But even with 500bhp on tap, how much fun can you have in an sloppy-shifting automatic?

“That was precisely what Tom at Swallows was thinking too,” laughs Dale. “So to remedy the situation he and the guys decided to carry out a manual gearbox conversion.”

Unlike many other cars where swapping auto for manual is a regular occurrence, this particular conversion had never been carried out on a road legal S-Type before, so Swallows were breaking new ground.

The swap began by removing the stock auto ‘box along with the power-sapping torque converter before replacing them with a six-speed ZF manual gearbox from a diesel S-Type and a custom billet clutch and flywheel. The pedal box from the manual diesel S-Type was also used and modified to suit the new application, before programming the racing ECU to work with the new transmission parts.

“The Maxx racing ECU was an essential component for the manual swap,” says Dale. “The factory ECU is very dated now and would put the engine into low power limp mode if it didn’t detect the stock gearbox. But being fully customisable, the new ECU can run with the new parts no problem, however it was quite a challenge to get all the electronics to work together seamlessly and retain all the functions needed for road use too.”

And the result is simply awesome. Combined with the bespoke bodywork, the track-inspired interior and the muscular engine, the slick-shifting manual has transformed Dale’s Jag from an automotive aristocrat into a dapper street and circuit scrapper that turns heads wherever it goes, and that’s something to relish!

Tech Spec: Modified Jaguar S-Type R


4.2-litre, 8-cyl, 32v supercharged V8, custom hardpipe induction kit with Pipercross cone filter, uprated injectors, custom stainless steel exhaust system, Maxx racing ECU


500bhp+ 500lb ft+


6-speed ZF manual gearbox conversion from a diesel S-Type, custom billet clutch and flywheel


Two-way custom racing suspension developed by Bilstein UK with Eibach springs


Standard calipers with uprated Tarox F2000 discs and pads

Wheels & Tyres:

9x19in (front) and 10x19in (rear) custom Image wheels with 265/35/19 Nankang AR1 tyres (front) and 275/35/19 Nankang AR1 tyres (rear)


Full respray in British Racing Green with additional green pearl, gloss black mirrors, rear spoiler delete, badge delete, smooth bumpers, racing number in grill, custom rear arches using wider front wings, rear door handle delete, red tinted rear light clusters, custom racing graphics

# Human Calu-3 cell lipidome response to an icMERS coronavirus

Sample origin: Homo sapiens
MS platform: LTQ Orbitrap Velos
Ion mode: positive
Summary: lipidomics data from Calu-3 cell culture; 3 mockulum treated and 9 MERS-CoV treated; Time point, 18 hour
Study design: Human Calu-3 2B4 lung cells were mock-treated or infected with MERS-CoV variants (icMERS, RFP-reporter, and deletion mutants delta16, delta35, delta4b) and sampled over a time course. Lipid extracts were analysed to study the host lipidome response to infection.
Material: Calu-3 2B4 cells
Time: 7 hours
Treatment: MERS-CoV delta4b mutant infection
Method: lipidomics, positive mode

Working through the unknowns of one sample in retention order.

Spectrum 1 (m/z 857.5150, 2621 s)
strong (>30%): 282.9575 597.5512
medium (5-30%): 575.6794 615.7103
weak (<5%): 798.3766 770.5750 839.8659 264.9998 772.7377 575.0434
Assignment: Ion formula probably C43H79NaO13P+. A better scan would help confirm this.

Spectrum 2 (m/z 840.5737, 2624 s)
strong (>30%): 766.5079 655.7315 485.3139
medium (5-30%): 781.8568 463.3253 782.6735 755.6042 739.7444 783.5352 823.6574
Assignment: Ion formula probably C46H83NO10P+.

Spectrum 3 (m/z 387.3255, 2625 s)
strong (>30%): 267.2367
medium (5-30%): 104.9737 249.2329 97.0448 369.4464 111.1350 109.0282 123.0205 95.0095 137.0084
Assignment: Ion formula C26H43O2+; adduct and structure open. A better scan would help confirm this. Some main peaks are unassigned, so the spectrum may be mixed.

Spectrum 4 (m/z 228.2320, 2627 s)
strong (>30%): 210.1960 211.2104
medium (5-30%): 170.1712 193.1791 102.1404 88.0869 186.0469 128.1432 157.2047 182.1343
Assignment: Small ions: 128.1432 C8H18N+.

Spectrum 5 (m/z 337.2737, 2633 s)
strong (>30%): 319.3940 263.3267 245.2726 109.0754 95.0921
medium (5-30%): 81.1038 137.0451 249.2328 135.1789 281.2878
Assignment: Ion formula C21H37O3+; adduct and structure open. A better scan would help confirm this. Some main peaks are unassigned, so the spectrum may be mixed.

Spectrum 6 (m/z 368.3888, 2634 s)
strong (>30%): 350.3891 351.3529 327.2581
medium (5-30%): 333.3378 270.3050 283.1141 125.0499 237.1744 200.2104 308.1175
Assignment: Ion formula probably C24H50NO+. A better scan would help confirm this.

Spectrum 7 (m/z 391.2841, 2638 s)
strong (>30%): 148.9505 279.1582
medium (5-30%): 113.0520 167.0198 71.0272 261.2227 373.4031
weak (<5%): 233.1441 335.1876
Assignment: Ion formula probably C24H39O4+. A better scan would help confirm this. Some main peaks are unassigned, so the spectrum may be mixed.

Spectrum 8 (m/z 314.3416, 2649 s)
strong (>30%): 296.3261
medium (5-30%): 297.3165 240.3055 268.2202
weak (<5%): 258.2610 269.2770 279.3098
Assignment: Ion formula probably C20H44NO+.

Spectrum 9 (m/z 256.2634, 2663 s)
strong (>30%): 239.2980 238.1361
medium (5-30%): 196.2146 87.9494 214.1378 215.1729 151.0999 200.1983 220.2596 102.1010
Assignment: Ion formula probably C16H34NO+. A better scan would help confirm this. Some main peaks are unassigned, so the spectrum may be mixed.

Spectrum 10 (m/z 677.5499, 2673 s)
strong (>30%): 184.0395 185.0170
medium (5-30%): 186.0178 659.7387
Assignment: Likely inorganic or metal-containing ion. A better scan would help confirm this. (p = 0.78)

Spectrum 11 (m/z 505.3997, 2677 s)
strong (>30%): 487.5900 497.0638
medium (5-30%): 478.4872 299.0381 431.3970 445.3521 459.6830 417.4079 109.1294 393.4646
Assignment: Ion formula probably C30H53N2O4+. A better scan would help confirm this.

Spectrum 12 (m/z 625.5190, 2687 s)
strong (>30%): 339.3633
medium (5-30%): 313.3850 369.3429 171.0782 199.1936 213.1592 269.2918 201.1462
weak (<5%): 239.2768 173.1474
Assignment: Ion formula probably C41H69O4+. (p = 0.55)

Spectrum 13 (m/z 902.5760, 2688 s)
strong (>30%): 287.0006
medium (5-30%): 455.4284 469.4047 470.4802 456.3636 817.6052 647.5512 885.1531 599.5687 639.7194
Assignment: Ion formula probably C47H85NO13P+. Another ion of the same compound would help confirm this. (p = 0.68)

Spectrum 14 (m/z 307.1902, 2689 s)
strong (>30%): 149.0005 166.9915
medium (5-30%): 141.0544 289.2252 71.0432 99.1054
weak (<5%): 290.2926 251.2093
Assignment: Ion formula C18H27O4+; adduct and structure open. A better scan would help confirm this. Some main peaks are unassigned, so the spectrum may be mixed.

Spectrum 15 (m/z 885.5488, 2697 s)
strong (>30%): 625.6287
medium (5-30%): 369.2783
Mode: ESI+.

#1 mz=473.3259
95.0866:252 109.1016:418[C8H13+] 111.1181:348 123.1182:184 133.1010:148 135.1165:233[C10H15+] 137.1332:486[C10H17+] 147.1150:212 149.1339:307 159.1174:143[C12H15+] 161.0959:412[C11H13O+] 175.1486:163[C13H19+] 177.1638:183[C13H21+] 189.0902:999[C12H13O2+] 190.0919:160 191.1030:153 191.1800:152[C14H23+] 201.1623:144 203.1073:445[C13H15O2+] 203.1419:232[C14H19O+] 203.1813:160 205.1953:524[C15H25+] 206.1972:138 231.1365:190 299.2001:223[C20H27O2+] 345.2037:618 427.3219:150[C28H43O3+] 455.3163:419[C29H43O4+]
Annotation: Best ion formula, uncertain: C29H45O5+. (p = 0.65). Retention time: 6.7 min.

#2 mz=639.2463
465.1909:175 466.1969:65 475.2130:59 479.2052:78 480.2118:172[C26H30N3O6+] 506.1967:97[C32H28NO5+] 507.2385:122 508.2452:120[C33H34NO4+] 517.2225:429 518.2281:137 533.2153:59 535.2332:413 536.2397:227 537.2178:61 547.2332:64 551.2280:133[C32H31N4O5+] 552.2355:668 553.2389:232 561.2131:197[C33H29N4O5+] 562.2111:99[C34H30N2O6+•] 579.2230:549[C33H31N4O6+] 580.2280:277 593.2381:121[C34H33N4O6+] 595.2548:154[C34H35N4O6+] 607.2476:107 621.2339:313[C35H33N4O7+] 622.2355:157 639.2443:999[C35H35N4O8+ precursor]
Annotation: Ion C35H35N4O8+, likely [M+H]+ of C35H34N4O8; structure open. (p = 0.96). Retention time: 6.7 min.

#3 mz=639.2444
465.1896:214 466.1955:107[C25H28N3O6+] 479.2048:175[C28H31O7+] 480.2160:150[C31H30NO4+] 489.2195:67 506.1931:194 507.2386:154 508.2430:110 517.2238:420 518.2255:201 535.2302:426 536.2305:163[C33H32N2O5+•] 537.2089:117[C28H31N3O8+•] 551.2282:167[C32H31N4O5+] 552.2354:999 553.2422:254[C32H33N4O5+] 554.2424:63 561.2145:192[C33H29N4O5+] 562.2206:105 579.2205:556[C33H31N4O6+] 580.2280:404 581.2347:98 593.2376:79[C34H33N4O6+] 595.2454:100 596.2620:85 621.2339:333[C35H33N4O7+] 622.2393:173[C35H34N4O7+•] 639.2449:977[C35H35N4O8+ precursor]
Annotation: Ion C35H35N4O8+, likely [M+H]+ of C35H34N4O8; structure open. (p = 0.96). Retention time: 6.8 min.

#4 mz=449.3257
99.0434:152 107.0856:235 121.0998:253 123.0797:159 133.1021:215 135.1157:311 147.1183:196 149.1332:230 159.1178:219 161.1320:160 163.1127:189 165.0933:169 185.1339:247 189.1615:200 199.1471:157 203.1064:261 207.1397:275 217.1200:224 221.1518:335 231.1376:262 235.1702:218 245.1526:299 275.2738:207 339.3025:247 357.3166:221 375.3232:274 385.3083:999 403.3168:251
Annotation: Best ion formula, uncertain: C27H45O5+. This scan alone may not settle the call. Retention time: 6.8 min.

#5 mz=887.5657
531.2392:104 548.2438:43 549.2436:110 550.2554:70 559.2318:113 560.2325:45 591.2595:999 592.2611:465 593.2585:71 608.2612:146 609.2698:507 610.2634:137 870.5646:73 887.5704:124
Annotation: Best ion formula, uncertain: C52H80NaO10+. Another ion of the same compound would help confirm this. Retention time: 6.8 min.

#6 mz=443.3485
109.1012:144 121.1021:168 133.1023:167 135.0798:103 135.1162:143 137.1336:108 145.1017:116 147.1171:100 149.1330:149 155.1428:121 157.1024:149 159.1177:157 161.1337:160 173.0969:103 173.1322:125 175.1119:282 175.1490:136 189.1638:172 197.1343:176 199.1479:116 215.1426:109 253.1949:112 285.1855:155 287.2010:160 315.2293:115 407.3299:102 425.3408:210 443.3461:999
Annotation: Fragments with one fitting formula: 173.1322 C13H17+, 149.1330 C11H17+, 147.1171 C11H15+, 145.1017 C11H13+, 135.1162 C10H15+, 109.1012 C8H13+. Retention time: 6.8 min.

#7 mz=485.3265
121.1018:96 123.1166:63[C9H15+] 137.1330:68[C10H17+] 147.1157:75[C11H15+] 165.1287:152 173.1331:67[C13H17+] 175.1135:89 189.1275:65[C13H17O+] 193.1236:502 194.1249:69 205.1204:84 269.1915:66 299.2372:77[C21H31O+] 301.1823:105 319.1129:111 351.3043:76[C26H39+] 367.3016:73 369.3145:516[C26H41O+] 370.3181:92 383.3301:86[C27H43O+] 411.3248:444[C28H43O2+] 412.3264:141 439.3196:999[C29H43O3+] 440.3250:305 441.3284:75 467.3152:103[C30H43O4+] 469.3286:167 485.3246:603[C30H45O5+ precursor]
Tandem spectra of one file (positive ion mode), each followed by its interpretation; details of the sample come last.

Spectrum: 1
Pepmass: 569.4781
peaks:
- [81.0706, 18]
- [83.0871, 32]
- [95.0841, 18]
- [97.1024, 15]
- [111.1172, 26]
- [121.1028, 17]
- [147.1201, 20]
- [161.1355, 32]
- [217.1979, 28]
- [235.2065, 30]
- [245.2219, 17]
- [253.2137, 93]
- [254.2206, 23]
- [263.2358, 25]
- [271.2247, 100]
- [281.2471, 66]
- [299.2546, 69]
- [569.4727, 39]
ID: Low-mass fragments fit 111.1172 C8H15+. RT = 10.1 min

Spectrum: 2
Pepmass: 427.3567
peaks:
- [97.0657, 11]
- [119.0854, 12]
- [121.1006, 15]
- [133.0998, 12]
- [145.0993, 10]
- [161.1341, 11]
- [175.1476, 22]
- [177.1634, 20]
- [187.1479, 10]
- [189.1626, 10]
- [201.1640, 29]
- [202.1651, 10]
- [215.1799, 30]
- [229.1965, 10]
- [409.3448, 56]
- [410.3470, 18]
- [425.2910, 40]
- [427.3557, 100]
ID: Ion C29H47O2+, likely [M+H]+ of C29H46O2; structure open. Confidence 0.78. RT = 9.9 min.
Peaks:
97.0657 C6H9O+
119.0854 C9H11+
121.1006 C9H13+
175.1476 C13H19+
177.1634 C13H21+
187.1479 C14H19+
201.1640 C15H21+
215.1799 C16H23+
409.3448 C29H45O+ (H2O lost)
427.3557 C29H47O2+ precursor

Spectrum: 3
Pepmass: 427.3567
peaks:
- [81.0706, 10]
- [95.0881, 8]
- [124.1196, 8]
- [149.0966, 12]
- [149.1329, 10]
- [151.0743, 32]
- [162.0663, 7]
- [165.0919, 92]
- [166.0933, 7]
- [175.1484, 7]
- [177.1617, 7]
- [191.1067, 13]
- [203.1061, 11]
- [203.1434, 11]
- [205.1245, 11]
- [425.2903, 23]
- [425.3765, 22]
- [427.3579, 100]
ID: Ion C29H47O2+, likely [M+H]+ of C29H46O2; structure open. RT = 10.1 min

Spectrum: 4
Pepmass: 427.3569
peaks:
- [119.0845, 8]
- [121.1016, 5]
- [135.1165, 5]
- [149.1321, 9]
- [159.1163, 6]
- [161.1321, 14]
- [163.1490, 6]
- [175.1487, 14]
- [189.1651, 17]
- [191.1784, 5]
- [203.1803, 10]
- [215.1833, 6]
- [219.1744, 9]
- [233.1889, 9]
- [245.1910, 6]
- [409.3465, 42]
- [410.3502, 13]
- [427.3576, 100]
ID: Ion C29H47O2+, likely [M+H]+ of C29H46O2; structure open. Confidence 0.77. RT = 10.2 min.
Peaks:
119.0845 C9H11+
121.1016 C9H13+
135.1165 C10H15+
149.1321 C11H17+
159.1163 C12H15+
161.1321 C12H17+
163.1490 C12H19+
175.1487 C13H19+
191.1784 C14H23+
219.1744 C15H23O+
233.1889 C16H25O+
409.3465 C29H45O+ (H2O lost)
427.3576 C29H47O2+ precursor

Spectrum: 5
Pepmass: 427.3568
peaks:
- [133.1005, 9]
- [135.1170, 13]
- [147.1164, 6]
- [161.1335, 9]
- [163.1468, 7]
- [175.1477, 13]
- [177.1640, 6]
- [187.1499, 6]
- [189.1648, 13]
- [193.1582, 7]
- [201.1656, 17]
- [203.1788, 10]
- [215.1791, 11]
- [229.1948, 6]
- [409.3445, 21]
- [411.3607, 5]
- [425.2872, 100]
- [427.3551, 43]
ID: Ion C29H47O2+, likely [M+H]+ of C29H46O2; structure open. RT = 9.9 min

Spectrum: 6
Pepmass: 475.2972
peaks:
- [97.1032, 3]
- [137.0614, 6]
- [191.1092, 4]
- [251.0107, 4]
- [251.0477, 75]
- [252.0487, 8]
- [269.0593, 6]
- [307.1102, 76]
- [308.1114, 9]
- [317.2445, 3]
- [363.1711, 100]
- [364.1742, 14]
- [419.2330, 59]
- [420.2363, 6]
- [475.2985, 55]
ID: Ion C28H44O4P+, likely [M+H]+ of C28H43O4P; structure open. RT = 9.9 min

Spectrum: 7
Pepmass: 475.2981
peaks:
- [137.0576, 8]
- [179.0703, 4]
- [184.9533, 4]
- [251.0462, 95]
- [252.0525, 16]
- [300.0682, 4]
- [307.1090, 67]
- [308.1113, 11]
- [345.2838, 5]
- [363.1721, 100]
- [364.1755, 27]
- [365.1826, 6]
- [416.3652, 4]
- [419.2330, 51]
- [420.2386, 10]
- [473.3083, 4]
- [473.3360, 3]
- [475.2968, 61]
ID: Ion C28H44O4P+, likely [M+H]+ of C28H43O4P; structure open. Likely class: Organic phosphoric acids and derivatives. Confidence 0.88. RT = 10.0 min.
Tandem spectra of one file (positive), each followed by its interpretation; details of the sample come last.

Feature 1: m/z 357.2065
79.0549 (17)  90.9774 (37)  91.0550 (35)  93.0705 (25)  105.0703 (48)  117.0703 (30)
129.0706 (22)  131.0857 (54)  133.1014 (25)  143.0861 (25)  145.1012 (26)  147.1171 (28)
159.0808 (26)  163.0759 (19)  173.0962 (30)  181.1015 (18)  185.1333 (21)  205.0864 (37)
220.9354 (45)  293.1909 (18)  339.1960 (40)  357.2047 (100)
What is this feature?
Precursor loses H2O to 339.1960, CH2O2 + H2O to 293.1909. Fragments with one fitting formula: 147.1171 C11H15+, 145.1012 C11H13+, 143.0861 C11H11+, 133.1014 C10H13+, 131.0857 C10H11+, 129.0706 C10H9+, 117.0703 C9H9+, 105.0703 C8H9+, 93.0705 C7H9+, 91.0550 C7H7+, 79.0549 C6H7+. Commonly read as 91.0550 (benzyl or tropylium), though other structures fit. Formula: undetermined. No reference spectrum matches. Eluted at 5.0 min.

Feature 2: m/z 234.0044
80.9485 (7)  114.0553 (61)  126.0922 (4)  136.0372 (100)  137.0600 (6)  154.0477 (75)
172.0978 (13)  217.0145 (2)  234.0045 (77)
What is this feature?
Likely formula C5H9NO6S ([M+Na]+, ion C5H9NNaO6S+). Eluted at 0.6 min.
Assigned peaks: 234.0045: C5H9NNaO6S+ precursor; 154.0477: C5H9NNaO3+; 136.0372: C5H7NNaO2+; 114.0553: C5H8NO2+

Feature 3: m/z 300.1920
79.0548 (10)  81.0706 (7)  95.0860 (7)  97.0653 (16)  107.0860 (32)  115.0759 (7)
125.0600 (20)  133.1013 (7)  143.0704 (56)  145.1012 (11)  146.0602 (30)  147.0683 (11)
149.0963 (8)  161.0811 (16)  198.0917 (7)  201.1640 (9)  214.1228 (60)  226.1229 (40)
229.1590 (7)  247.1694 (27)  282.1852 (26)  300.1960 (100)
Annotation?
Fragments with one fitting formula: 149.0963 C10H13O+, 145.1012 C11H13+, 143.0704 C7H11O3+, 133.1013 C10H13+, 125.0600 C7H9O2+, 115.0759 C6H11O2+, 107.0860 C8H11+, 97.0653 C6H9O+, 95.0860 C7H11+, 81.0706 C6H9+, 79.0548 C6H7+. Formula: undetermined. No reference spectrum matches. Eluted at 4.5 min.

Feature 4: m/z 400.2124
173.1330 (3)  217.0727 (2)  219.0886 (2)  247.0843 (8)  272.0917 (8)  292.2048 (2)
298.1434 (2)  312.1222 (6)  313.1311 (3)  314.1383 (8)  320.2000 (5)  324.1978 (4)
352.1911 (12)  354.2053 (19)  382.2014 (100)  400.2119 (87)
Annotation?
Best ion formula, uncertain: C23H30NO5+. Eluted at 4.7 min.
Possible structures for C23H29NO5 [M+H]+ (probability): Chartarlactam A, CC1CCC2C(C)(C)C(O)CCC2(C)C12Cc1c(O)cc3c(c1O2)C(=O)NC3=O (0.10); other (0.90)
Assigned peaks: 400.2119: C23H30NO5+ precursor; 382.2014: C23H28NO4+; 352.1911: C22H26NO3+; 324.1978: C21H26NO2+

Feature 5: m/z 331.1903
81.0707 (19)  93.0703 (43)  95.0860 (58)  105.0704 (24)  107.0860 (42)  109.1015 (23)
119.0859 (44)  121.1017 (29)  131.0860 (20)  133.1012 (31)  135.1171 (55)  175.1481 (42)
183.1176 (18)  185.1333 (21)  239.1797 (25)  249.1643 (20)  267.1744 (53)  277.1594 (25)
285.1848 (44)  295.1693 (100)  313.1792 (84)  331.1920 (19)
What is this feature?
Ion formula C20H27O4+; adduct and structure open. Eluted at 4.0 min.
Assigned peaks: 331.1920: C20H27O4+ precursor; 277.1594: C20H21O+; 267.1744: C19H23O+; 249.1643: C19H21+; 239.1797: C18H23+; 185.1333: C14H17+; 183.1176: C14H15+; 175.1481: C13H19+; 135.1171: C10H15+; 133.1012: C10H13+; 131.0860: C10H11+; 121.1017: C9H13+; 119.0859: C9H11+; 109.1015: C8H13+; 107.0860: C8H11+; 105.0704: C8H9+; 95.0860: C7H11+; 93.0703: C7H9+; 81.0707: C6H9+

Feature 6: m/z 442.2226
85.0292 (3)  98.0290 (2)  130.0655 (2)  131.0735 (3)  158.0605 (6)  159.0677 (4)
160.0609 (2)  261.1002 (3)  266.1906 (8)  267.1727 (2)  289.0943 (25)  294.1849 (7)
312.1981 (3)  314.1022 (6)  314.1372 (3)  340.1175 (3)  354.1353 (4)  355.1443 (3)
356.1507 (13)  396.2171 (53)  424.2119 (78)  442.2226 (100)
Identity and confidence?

Fully stripped, painted black with custom red bolt-in rollcage, Cobra Sebring bucket seat, Scroth harnesses, JVC KW-M565DBT double-din head unit and speaker system with slimline subwoofer, racing fire extinguisher, alloy footplates, retro Sparco crash helmet


Meguiarsuk for giving me the opportunity to build the car. Massive thank you to Swallows Racing for their huge contribution to the management and execution of the build. @thereal_patch for documenting the build! @sycographix, @themotorworks, @swallowsracing, @jaguarenthusiastsclub, @imagewheelsofficial, @tarox_brakes, @forgemotorsport, @cobraseats, @bilsteinuk, @theinstallcompany, @jvc_uk, @nankangtyreuk, @powerflexbushes, @fastcarmagazine, @clifford_uk, @cagedlaser, @players_shows, @EIBACH_SPRINGS_UK. @funkies_sihn_and_lines, @demontweeksperformance, @tuningshed, @lil_amy89


How to protect everything with paint protection film

If you want to keep your car’s paint looking new, paint protection film is a great option. The name is pretty self-explanatory, but this video from Ammo NYC founder and car-detailing evangelist Larry Kosilla shows just how versatile this material can be.

It turns out you can use paint protection film on more than just cars. Kosilla starts out with the cabinet tops in his garage, which are prone to damage from regular use. This first step is to dust and measure the surface. Kosilla uses Xpel, which makes pre-cut kits for everything from cars to iPhones, but also sells material by the foot and in non-standard sizes.

The film adheres to surface with an application gel, while a top-surface “slip agent” and a squeegee are used to get it into position and iron out lumps. While the surface is still wet, it’s also possible to remove any dust that you might have missed before. That’s important, as any leftover particles will create bumps in the film.

Ammo NYC paint protection film video screenshot

Ammo NYC paint protection film video screenshot

When applying the film, it’s a good idea to have some extra material in case of mistakes, Kosilla said. That excess material will have to be trimmed away, and the best way to do that is to score the cut line with a razor blade, and then peel the material away like a zipper, he added. Scoring rather than cutting straight through avoids disfiguring the material.

You can apply these basic techniques to all kinds of surfaces, Kosilla said. For example, Xpel makes a kit for the Porsche Macan that covers not only exterior surfaces, but also interior lights, the trim piece that surrounds the shifter, door and dashboard trim, and even the face of the clock on Sport Chrono Package models.

If you’re car-detailing perfectionist, Kosilla has plenty of other how-to videos, from small jobs like removing scratches from door handles and interior trim, to installing a vinyl wrap.